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Vol. 4 , No. 1     January 4, 2005


In this Newsletter:

  1. 2004: The Year of the Customer in Management Books
  2. Marketing Career Tips: Five to Thrive in 2005
  3. Eight Things You Don't Know about Boomer Women (But Should)
  4. The Ethics of Marketing Research: Can I? Should I? Would I?
  5. SWOT Team: Why Is Long Copy Compelling?
  6. The Australian Spam Act in Profile (Part 1)
  7. A Customer-Focused Approach to Working With the Media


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Premium Content

Roy Young
2004: The Year of the Customer in Management Books

The leading subject of management books published in a given year is a clear indicator of the strategic focus of the top-performing organizations and their leaders.

For several years, the number-one topic was Total Quality Management. Then it was leadership. Then branding. While these topics remain significant, it's clear from the major new titles of 2004 that customer focus has taken center stage.

Get the full story.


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William Arruda
Marketing Career Tips: Five to Thrive in 2005

It's natural to start thinking about your career in the beginning of a New Year—a time for resolution, reflection and rebirth.

To help you focus on taking your marketing career to the next level, here are five key elements of a successful strategy.

Get the full story.

Mary Brown
Eight Things You Don't Know about Boomer Women (But Should)

At almost 80 million, Baby Boomers make up the largest generational demographic today. And, among Boomers, women not only outnumber men, but they also influence as much as 80% of household purchase decisions, from food and finance to travel and technology.

In other words, Baby Boomer women are the greatest market opportunity today. Better understanding these women will undoubtedly provide companies with greater advantage in the marketplace of the future.

Get the full story.


A Note to Readers

Happy 4th Birthday!

Greetings, discerning readers.

Happy New Year! And welcome to the first issue of 2005.

This issue also celebrates our fourth birthday. Launched by Publisher Allen Weiss in 2001, MarketingProfs began as a Web site and newsletter produced solely by Allen and sent out to a handful of faithful subscribers. (Here's a copy of our inaugural newsletter.)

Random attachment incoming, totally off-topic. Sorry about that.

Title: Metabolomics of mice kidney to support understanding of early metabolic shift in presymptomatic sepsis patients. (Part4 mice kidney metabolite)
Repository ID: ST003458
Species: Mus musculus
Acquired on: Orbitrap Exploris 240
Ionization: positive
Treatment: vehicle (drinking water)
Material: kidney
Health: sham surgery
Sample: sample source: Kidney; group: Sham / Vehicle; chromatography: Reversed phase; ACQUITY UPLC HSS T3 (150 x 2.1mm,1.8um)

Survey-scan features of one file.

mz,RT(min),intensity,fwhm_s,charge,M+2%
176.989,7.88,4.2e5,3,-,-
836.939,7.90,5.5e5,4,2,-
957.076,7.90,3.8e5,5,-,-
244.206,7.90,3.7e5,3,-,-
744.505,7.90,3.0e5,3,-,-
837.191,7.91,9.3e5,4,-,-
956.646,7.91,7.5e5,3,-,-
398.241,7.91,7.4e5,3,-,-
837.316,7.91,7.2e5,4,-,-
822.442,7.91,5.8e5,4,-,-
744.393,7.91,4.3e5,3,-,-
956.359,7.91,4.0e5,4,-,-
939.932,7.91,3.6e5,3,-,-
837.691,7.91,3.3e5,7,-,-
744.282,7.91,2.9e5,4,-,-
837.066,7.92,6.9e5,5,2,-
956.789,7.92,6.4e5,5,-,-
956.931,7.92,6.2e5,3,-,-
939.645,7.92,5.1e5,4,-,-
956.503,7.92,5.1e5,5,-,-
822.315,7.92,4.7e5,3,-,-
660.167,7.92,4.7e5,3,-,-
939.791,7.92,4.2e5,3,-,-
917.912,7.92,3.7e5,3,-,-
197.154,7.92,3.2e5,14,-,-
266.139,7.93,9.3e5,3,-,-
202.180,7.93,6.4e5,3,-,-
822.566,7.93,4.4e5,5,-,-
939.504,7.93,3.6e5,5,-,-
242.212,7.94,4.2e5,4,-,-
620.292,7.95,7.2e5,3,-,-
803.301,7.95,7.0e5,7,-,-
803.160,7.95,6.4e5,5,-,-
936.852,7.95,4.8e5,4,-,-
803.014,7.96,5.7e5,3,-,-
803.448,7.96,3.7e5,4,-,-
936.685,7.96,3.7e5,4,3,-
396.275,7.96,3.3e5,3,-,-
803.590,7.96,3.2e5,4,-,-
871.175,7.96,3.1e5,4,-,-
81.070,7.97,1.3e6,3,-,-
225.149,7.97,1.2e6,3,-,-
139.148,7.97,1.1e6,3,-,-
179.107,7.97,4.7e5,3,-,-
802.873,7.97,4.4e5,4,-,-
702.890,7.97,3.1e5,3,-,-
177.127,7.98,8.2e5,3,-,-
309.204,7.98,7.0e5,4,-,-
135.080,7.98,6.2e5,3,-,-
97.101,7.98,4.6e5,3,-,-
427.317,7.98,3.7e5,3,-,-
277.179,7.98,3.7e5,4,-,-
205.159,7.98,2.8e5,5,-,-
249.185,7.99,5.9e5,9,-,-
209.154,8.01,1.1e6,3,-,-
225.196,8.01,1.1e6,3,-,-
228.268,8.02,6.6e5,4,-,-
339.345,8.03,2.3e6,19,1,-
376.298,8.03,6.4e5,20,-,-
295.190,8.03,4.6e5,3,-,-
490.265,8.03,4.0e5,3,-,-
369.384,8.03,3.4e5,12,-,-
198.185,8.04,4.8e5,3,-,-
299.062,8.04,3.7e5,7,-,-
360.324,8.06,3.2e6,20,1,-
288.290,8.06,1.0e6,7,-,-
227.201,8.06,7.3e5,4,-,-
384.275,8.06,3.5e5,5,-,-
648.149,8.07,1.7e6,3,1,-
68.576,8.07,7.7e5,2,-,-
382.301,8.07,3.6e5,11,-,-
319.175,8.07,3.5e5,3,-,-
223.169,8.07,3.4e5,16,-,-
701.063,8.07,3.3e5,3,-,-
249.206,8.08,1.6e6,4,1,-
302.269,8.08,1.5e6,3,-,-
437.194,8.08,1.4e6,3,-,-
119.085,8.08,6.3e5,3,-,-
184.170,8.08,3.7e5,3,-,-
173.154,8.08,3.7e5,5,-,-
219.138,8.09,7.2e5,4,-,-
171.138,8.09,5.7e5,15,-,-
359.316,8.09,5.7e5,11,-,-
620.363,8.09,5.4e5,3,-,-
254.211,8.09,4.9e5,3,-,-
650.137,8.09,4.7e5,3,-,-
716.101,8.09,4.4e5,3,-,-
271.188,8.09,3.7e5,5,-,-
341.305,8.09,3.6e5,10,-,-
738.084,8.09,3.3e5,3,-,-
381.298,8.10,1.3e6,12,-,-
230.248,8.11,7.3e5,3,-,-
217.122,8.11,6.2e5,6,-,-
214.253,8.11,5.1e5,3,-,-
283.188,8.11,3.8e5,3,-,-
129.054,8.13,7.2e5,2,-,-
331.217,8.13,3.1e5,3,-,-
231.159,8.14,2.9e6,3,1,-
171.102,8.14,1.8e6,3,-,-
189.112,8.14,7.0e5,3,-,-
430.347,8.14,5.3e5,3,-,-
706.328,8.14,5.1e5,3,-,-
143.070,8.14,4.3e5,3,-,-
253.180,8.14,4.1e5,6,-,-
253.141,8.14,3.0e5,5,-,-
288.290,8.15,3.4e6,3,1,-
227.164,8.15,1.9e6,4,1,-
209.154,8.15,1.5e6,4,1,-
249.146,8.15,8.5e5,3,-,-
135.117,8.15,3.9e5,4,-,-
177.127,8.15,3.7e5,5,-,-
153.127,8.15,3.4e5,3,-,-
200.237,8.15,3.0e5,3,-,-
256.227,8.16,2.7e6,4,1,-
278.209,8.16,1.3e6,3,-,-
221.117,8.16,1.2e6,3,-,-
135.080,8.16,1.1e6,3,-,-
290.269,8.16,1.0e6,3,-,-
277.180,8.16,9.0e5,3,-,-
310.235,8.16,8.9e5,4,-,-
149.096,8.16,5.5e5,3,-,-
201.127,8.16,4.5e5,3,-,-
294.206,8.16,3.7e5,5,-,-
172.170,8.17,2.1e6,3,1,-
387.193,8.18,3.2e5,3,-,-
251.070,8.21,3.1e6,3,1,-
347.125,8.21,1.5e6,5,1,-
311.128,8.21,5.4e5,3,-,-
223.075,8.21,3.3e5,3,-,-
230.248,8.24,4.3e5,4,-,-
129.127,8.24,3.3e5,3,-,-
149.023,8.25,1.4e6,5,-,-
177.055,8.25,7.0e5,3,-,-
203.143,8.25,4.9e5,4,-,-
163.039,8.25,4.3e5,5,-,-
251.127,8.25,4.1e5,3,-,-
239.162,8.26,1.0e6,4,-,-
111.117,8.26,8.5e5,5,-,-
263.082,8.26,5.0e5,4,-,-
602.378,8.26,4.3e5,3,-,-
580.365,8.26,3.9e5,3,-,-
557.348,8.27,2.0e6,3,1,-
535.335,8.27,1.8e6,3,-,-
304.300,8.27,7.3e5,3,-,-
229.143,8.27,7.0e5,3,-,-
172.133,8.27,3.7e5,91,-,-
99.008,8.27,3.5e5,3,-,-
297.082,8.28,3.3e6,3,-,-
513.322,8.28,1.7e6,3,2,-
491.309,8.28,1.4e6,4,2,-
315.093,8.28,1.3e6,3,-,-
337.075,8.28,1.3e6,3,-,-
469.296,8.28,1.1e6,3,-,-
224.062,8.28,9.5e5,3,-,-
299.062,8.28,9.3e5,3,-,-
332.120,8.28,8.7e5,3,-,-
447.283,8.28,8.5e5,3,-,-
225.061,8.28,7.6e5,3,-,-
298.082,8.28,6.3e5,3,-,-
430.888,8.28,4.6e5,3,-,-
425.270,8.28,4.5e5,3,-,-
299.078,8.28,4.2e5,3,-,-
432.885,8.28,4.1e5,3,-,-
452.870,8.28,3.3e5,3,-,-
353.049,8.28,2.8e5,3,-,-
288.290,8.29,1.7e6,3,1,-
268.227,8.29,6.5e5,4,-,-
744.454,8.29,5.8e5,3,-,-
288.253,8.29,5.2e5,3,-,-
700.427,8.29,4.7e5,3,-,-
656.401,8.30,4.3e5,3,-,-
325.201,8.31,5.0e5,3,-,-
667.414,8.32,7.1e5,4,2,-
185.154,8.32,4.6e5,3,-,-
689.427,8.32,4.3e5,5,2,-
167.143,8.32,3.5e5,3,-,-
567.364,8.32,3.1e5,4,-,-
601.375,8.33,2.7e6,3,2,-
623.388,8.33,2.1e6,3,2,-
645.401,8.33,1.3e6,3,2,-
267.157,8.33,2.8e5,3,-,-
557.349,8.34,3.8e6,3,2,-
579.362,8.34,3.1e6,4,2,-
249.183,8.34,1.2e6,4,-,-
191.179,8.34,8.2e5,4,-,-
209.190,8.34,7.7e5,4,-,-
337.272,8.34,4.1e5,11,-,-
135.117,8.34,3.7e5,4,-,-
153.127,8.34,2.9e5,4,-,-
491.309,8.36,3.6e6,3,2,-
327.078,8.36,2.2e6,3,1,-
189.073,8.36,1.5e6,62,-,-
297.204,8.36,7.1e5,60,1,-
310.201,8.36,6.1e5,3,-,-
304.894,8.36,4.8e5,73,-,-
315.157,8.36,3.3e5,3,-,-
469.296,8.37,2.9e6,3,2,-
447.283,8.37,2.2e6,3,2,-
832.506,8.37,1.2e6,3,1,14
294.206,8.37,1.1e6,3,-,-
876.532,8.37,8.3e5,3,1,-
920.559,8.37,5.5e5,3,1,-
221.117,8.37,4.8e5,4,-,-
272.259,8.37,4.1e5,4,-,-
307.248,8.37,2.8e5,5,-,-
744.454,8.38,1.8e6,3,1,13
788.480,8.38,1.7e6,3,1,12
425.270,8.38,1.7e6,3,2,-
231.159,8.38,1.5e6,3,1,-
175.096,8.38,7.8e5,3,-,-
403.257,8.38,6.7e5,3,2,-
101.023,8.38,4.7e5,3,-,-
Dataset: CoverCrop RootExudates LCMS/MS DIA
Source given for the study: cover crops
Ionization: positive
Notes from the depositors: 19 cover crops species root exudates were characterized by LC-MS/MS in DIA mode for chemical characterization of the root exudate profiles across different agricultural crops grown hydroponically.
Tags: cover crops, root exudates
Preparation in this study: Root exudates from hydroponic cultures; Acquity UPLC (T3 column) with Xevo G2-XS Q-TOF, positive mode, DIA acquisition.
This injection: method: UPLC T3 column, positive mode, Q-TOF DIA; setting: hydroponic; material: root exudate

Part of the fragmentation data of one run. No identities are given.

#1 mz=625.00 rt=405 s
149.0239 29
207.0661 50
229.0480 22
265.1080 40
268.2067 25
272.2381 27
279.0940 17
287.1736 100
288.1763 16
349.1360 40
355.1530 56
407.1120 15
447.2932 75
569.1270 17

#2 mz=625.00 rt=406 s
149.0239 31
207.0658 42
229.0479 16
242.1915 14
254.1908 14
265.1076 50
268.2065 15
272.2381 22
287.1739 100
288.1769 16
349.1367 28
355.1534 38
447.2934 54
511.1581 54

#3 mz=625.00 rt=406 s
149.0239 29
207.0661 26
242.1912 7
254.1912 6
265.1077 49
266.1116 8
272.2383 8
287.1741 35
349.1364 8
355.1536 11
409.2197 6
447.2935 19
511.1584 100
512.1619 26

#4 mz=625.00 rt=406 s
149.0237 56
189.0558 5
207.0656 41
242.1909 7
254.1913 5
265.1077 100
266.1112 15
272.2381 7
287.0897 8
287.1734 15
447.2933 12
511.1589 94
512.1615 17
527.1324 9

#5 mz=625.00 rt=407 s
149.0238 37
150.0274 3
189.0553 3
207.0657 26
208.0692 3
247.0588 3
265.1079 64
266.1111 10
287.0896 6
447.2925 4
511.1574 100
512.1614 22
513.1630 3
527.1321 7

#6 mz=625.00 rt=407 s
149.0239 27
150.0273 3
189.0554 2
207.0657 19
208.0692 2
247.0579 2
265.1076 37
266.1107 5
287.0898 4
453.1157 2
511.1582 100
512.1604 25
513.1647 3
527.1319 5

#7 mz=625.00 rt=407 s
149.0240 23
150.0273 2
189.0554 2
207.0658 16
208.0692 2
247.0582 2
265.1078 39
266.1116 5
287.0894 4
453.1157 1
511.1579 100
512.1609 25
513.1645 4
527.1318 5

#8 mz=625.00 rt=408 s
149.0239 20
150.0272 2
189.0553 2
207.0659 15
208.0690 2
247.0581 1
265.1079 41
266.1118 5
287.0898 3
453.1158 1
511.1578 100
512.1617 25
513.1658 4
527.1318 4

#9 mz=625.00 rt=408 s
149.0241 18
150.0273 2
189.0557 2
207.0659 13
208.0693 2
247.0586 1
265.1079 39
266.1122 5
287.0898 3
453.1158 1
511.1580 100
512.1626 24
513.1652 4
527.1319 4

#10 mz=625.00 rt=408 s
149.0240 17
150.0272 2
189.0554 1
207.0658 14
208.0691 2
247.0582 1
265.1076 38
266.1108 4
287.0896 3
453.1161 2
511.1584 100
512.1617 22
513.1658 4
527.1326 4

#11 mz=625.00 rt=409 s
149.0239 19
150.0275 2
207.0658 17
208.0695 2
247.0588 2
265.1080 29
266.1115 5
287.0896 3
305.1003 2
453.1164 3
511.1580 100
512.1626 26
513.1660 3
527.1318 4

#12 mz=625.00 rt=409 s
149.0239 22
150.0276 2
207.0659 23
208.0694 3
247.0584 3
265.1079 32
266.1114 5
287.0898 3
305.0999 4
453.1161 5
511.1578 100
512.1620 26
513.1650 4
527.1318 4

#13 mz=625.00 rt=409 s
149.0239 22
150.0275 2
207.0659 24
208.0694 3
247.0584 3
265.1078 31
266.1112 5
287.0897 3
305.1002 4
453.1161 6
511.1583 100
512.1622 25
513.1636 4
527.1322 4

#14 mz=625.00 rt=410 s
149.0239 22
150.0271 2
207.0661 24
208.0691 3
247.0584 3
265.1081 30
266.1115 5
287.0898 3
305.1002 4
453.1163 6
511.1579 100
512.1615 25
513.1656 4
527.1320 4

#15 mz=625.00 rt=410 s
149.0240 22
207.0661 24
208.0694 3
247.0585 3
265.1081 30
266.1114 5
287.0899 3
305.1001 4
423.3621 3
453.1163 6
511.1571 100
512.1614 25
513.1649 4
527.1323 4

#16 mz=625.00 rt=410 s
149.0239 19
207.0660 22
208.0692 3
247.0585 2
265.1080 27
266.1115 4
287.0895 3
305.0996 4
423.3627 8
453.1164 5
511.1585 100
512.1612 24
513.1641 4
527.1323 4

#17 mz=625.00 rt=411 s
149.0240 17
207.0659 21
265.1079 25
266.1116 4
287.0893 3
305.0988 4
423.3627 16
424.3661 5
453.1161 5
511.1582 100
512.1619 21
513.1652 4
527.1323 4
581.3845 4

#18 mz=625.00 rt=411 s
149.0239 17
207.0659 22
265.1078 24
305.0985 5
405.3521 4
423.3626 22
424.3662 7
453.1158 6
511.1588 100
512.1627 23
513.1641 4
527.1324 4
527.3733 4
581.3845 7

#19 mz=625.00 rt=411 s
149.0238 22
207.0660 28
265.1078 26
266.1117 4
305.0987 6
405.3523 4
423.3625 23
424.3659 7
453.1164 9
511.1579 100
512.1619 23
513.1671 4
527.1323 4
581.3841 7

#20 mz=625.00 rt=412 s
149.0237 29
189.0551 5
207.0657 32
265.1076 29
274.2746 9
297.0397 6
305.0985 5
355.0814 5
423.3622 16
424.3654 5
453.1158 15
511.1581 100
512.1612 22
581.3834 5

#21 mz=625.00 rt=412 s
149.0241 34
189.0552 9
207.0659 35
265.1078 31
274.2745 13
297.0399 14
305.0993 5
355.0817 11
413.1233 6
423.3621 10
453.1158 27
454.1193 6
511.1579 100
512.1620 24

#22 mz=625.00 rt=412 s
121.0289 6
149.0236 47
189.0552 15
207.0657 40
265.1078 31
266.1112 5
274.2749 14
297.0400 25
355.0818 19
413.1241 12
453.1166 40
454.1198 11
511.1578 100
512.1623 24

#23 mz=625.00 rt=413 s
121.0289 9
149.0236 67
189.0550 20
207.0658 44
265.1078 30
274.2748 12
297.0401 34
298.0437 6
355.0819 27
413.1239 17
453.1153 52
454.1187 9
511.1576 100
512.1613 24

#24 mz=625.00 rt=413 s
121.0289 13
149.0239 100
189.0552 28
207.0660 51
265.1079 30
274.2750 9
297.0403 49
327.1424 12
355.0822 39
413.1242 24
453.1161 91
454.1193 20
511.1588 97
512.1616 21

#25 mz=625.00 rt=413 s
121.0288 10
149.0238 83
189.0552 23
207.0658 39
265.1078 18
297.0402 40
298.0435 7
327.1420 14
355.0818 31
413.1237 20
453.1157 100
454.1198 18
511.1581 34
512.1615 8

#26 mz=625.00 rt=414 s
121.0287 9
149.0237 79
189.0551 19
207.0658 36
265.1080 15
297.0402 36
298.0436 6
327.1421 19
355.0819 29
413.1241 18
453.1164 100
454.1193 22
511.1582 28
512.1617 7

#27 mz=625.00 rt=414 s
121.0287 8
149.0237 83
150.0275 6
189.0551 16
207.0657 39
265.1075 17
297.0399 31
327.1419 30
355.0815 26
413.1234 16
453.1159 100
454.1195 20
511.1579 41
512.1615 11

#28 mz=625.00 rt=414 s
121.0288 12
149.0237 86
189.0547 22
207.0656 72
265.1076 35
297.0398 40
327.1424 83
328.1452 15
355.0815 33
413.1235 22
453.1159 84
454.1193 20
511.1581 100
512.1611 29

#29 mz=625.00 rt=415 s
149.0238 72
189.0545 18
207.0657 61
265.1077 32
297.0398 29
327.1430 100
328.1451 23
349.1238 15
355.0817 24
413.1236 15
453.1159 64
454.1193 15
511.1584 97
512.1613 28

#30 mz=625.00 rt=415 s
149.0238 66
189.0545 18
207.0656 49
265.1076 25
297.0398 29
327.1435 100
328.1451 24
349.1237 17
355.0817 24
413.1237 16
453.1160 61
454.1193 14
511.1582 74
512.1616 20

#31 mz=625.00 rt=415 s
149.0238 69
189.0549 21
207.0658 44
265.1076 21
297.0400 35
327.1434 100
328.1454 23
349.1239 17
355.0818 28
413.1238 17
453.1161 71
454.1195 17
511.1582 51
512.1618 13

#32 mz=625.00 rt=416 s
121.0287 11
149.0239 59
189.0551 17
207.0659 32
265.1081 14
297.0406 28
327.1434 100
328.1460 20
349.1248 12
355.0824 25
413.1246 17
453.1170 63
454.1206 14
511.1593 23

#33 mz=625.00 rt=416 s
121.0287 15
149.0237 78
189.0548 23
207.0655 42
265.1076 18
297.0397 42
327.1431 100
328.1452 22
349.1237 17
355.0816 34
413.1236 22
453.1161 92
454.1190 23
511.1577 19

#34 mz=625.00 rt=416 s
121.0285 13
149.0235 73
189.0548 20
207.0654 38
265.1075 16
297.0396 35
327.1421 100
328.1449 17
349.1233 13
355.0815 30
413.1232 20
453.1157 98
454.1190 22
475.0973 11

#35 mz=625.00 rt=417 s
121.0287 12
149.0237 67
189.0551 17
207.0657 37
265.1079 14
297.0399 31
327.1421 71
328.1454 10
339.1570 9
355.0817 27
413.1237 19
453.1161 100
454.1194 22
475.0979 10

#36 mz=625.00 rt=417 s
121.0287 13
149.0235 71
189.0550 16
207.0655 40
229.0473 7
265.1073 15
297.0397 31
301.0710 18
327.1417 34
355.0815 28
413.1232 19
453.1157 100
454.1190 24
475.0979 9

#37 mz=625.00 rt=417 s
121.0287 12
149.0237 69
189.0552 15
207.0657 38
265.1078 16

Four years later, more than 136,000 of you receive this newsletter, which is produced by a staff of six or so. And many among you take advantage of other MarketingProfs products, including the Know-How Exchange forum and the MarketingProfs Virtual Seminars.

So… a big thanks to all of you who have contributed to our success—our loyal readers, who continue to look forward to a new issue each week, and our wonderful writers, without whom I would be considerably less fortunate, both personally and professionally. And thanks even to you cranks out there (you know who you are!); you always challenge me to produce better content.

Also, a special thanks to the entire staff of MarketingProfs. I couldn't ask for a better group of colleagues than Allen, Roy, Val, Gustavo, Vahe, and Jim.

Until next week,

Ann Handley


Last Issue's Top 5

  1. Making Marketing Matter to the CEO: Strategies from Jack Trout
  2. Three Reasons to Publish an E-Newsletter AND a Blog
  3. Revitalizing Lead Creation: Six Strategies That Work (Part 1)
  4. Why We Fail at Intimacy: Falling Short at the Promise of Relationship Marketing
  5. Is Your Company CAN-SPAM Compliant?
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Dale Fodness
The Ethics of Marketing Research: Can I? Should I? Would I?

A basic role for a marketing researcher is that of intermediary between the producer of a product and the marketplace. The marketing researcher facilitates the flow of information from the market or customer to the producer of the good or service.

Such a situation, with three major players—the producer, the customer and the market researcher—often sets the stage for conflicts of interest which can give rise to ethical problems. Given the inevitability of ethical dilemmas in marketing research, well-established ethical guidelines are critical.

Get the full story.

Meryl K. Evans and Hank Stroll
SWOT Team: Why Is Long Copy Compelling?

Long copy works well in direct mail. But how does it work online? This week, add your own two cents to: How can long Web copy be compelling?

Also this week, read your answers to the last dilemma: How do spam rules apply in the real world?

Get the full story.

Gordon Cramer
The Australian Spam Act in Profile (Part 1)

The US started the ball rolling over a year ago with CAN-SPAM, followed closely by the EU directives implementation.

This article, presented in two parts, looks at the Australian Spam Act, which came into force in April of this year. Here's how the Act is structured and how it's already making significant progress in the ongoing battle against spam.

Get the full story.

Michael Driehorst
A Customer-Focused Approach to Working With the Media

It's time for those in public relations to take a kinder, more empathetic approach to dealing with the media.

OK, well maybe that's being too sensitive. But it does help to put yourself in a reporter's shoes when trying to get editorial coverage about your company or your client.

Get the full story.


Publisher:Allen Weiss

Content: Ann Handley

Strategy and Development:
Roy Young

Director of Premium Services
Val Frazee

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